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Israeli Democracy: Historical Origins and Future Perspectives

Democracy in Israel Series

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On Jan. 12, acclaimed Israeli political scientist Shlomo Avineri, a former Director-General of Israel's Ministry of Foreign Affairs, explored how Israeli democracy was able to withstand extremely difficult challenges, external and internal, by drawing on pre-state Zionist and Jewish institutional traditions. The keynote lecture was part of the Y&S Nazarian Center's series exploring the state of democracy in Israel: past, present, and future.

About the Series

The series provides a public forum for distinguished scholars to highlight and discuss current research and issues such as illiberal and authoritarian challenges to democracy. In addition to the public keynotes, there will be a closed-group research colloquium. Against a backdrop of populism, xenophobic nationalism, and challenges to legal institutions, democracy, especially liberal democracy, is facing serious challenges in the world today. Core principles and practices of liberal democracies such as a free press, an independent judiciary, and the rights of minorities have come under sustained attack, and “illiberal democracies” have emerged in many places (such as Hungary, Turkey, and Poland). Like every country in the world, Israel is not immune from this global trend. And yet, democracy in Israel has its own distinctive history and trajectory as Israel aspires to be both Jewish and democratic—to be at once a Jewish state and a state that affords full rights to all its citizens.

UCLA Professor David N. Myers, who holds the Sady and Ludwig Kahn Chair in Jewish History, served as moderator and led Q&A. UCLA Professor Dov Waxman, The Rosalinde and Arthur Gilbert Foundation Chair in Israel Studies and director of the Y&S Nazarian Center for Israel Studies, led off the program with an introduction to the "Democracy in Israel" series.

Co-sponsored by the Sady and Ludwig Kahn Chair in Jewish History and the UCLA Department of History.

 

About the Keynote Lecture

Israeli Democracy: Historical Origins and Future Perspectives


Presented by Shlomo Avineri, Professor Emeritus of Political Science at the Hebrew University of Jerusalem, former Director-General of Israel’s Ministry of Foreign Affairs, and recipient of the Israel Prize (the country's highest civilian decoration).

The lecture explored how Israeli democracy was able to withstand extremely difficult challenges, external and internal, by drawing on pre-state Zionist and Jewish institutional traditions. These were analyzed as well as the current dilemmas facing the country under changing conditions.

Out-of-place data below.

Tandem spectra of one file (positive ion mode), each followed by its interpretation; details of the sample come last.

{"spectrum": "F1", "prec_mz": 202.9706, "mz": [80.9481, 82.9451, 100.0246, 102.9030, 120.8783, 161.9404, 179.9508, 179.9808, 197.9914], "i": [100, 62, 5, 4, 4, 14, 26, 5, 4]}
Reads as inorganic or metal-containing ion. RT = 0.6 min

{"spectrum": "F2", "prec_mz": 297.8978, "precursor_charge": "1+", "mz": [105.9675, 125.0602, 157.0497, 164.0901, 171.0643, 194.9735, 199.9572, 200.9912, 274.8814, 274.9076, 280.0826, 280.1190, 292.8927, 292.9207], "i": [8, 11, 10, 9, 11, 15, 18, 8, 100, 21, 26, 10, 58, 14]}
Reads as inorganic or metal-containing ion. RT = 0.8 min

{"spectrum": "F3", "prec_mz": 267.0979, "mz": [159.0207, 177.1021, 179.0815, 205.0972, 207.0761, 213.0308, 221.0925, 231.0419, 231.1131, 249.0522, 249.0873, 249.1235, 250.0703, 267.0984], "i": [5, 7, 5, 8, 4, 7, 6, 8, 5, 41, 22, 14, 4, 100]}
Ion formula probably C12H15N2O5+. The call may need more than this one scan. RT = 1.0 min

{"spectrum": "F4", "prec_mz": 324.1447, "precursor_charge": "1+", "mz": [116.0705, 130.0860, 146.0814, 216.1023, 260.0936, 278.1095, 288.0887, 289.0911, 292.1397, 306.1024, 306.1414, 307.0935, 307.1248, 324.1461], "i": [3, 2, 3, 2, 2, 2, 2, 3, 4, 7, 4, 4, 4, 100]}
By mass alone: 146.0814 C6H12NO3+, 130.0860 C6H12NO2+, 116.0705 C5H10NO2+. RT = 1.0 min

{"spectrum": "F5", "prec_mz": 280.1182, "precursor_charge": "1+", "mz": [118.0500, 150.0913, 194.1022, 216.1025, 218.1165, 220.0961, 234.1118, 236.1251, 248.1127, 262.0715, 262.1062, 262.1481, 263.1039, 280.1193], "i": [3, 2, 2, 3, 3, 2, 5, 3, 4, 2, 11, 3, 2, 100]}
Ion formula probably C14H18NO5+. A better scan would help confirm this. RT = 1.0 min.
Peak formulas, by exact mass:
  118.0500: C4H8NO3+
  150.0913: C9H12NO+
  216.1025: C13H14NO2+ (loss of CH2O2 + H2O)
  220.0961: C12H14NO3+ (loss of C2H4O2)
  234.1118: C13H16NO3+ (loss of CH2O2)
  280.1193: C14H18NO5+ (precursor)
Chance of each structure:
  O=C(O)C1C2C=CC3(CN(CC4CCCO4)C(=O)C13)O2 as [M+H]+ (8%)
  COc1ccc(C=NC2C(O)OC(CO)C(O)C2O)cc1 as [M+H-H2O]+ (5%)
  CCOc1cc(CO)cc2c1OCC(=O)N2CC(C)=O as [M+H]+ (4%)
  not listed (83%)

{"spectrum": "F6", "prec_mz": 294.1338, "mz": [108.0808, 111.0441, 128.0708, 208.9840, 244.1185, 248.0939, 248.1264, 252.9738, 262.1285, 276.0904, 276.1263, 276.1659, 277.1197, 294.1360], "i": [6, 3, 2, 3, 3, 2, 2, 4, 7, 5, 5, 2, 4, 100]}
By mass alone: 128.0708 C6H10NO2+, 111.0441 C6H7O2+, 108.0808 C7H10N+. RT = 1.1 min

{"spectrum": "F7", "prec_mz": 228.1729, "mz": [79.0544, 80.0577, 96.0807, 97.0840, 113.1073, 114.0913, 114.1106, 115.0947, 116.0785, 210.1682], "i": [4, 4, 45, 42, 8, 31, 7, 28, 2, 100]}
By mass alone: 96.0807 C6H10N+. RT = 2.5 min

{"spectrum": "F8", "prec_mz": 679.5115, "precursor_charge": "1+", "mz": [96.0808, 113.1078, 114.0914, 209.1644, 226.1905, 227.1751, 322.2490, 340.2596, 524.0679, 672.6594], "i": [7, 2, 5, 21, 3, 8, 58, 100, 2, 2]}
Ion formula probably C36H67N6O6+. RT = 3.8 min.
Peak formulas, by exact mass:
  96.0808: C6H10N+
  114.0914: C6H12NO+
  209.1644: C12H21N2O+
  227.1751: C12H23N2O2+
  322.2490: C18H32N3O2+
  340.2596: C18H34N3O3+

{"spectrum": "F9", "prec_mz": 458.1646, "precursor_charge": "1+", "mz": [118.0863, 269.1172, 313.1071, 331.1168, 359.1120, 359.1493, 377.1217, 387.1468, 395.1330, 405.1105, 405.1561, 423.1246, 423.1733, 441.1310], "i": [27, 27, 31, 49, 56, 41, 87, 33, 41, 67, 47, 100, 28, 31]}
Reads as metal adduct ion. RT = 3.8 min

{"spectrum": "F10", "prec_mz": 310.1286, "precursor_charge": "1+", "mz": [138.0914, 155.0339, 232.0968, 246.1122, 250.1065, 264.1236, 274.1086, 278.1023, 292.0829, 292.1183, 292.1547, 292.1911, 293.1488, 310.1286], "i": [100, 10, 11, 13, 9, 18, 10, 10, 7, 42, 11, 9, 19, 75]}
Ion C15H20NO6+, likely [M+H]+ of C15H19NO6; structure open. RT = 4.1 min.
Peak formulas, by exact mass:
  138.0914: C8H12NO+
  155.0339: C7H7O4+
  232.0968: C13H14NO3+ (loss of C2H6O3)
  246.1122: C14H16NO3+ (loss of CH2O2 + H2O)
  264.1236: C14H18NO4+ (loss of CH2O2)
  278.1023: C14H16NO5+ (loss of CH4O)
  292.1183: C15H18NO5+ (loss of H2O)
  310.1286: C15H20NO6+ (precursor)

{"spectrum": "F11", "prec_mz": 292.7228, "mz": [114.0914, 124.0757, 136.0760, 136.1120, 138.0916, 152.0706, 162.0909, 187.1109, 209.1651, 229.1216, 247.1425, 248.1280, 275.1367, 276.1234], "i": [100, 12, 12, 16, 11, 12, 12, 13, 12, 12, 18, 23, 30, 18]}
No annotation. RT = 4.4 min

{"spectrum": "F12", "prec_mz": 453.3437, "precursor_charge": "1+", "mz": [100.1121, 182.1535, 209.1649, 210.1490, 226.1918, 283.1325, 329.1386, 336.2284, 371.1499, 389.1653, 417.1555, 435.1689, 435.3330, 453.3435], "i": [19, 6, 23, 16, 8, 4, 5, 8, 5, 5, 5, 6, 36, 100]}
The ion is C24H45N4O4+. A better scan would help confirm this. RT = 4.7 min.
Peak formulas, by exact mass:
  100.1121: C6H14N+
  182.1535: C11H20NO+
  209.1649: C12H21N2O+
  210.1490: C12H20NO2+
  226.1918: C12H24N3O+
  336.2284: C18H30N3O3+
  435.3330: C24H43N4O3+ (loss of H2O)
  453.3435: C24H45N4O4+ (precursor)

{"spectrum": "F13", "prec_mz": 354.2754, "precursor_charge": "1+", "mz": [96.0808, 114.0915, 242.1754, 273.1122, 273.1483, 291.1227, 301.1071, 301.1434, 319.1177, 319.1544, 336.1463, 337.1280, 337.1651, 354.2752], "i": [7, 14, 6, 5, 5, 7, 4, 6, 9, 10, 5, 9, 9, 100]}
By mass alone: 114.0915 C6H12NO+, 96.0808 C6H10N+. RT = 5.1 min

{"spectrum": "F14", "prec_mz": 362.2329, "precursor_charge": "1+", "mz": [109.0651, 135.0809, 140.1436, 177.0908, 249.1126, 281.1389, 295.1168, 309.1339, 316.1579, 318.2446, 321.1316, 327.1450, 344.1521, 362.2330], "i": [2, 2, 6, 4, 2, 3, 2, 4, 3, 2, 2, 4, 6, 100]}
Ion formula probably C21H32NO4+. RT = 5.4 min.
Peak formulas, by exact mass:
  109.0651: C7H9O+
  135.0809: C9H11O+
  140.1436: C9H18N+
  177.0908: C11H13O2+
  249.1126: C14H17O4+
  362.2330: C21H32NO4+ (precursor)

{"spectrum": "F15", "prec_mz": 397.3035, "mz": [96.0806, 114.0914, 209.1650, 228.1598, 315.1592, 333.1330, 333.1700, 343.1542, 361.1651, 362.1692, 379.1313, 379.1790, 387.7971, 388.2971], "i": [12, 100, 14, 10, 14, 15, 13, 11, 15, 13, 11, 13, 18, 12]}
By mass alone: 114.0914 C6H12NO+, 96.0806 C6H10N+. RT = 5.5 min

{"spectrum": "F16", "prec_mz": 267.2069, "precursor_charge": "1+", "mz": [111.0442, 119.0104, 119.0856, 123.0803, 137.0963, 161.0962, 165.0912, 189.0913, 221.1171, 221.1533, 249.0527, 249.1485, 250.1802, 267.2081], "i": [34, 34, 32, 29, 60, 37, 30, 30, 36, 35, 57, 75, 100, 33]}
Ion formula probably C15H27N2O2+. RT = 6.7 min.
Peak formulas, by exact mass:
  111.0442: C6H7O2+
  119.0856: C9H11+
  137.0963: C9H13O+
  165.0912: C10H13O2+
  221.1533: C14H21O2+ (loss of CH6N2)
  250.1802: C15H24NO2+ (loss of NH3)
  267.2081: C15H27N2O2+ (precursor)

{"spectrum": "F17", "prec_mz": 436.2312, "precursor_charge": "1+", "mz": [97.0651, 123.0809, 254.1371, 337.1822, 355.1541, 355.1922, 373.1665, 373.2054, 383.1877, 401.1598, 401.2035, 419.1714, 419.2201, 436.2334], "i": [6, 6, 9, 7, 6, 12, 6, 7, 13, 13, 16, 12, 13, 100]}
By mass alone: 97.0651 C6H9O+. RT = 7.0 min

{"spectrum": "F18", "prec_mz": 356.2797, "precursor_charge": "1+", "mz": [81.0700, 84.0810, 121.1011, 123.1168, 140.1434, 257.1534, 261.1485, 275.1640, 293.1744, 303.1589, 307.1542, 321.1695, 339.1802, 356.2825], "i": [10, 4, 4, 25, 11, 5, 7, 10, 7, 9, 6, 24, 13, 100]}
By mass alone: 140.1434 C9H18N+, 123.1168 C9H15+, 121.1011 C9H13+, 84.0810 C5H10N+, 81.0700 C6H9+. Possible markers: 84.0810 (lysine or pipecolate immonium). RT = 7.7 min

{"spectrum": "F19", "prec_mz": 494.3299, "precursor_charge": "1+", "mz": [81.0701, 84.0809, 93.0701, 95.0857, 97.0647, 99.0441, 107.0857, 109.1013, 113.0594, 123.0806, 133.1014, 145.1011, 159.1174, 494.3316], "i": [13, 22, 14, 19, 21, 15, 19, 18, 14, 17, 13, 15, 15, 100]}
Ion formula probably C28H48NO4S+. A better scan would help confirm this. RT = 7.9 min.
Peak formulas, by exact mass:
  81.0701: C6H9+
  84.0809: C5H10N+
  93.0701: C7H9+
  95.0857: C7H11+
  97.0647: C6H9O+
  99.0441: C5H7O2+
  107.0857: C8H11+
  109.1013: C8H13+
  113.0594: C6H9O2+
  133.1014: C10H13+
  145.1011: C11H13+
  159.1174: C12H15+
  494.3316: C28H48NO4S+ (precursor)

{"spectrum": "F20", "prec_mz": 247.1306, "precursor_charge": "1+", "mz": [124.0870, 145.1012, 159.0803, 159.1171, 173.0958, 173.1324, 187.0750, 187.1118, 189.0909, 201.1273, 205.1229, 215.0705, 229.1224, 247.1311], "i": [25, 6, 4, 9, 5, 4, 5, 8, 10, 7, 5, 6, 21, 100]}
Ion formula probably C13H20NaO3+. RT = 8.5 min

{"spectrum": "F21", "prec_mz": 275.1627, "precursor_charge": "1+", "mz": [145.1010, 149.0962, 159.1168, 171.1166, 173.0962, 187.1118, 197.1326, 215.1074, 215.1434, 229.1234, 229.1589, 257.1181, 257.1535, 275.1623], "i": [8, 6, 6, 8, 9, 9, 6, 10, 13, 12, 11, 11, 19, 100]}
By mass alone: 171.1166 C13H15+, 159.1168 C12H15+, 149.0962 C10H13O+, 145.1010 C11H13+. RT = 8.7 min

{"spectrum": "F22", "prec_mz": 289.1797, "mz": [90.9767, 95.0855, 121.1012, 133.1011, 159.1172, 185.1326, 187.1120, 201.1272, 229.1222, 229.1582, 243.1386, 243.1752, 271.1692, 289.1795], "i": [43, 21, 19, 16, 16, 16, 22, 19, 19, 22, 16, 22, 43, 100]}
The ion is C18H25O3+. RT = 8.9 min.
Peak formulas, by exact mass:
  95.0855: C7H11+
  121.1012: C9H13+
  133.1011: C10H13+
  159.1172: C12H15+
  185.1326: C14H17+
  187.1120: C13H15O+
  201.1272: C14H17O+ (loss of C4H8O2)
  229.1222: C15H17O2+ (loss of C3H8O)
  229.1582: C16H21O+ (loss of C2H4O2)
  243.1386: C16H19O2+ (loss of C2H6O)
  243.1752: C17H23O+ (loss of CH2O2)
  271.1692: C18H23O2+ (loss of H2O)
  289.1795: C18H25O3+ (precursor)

About the Distinguished Speaker

Shlomo Avineri is Professor of Political Science at the Hebrew University of Jerusalem and member of the Israel Academy of Sciences and Humanities. He studied at the Hebrew University and the London School of Economics, and is currently also Recurring Visiting Professor at the Central European University in Budapest. He served as Director-General of Israel's Ministry of Foreign Affairs in the first cabinet of Prime Minister Yitzhak Rabin. In 1995 he was awarded the Israel Prize, the country's highest civilian decoration. He held numerous visiting appointments abroad, among them at Yale, Cornell, University of California, Northwestern University, Oxford, Cardozo School of Law and the Australian National University, as well as at the Brookings Institution, the Carnegie Endowment for International Peace (both in Washington DC) and IMEMO (Moscow).

Among his publications, which have been translated into many languages are: The Social and Political Thought of Karl Marx (1968), Hegel's Theory of the Modern State (1972), Israel and the Palestinians (1971), Moses Hess: Prophet of Communism and Zionism (1985), The Making of Modern Zionism (1981), and Herzl: Theodor Herzl and the Foundation of the Jewish State (2013). He is member of the International Advisory Board of the full critical edition of the writings of Marx and Engels (MEGA), published by the International Institute of Social History in Amsterdam and the Berlin-Brandenburg Academy of Sciences.

 

DISCLAIMER: The views or opinions of our guest speakers and the content of their presentations do not necessarily reflect the views of the UCLA Younes and Soraya Nazarian Center for Israel Studies. Hosting speakers does not constitute an endorsement of the speaker's views or opinions.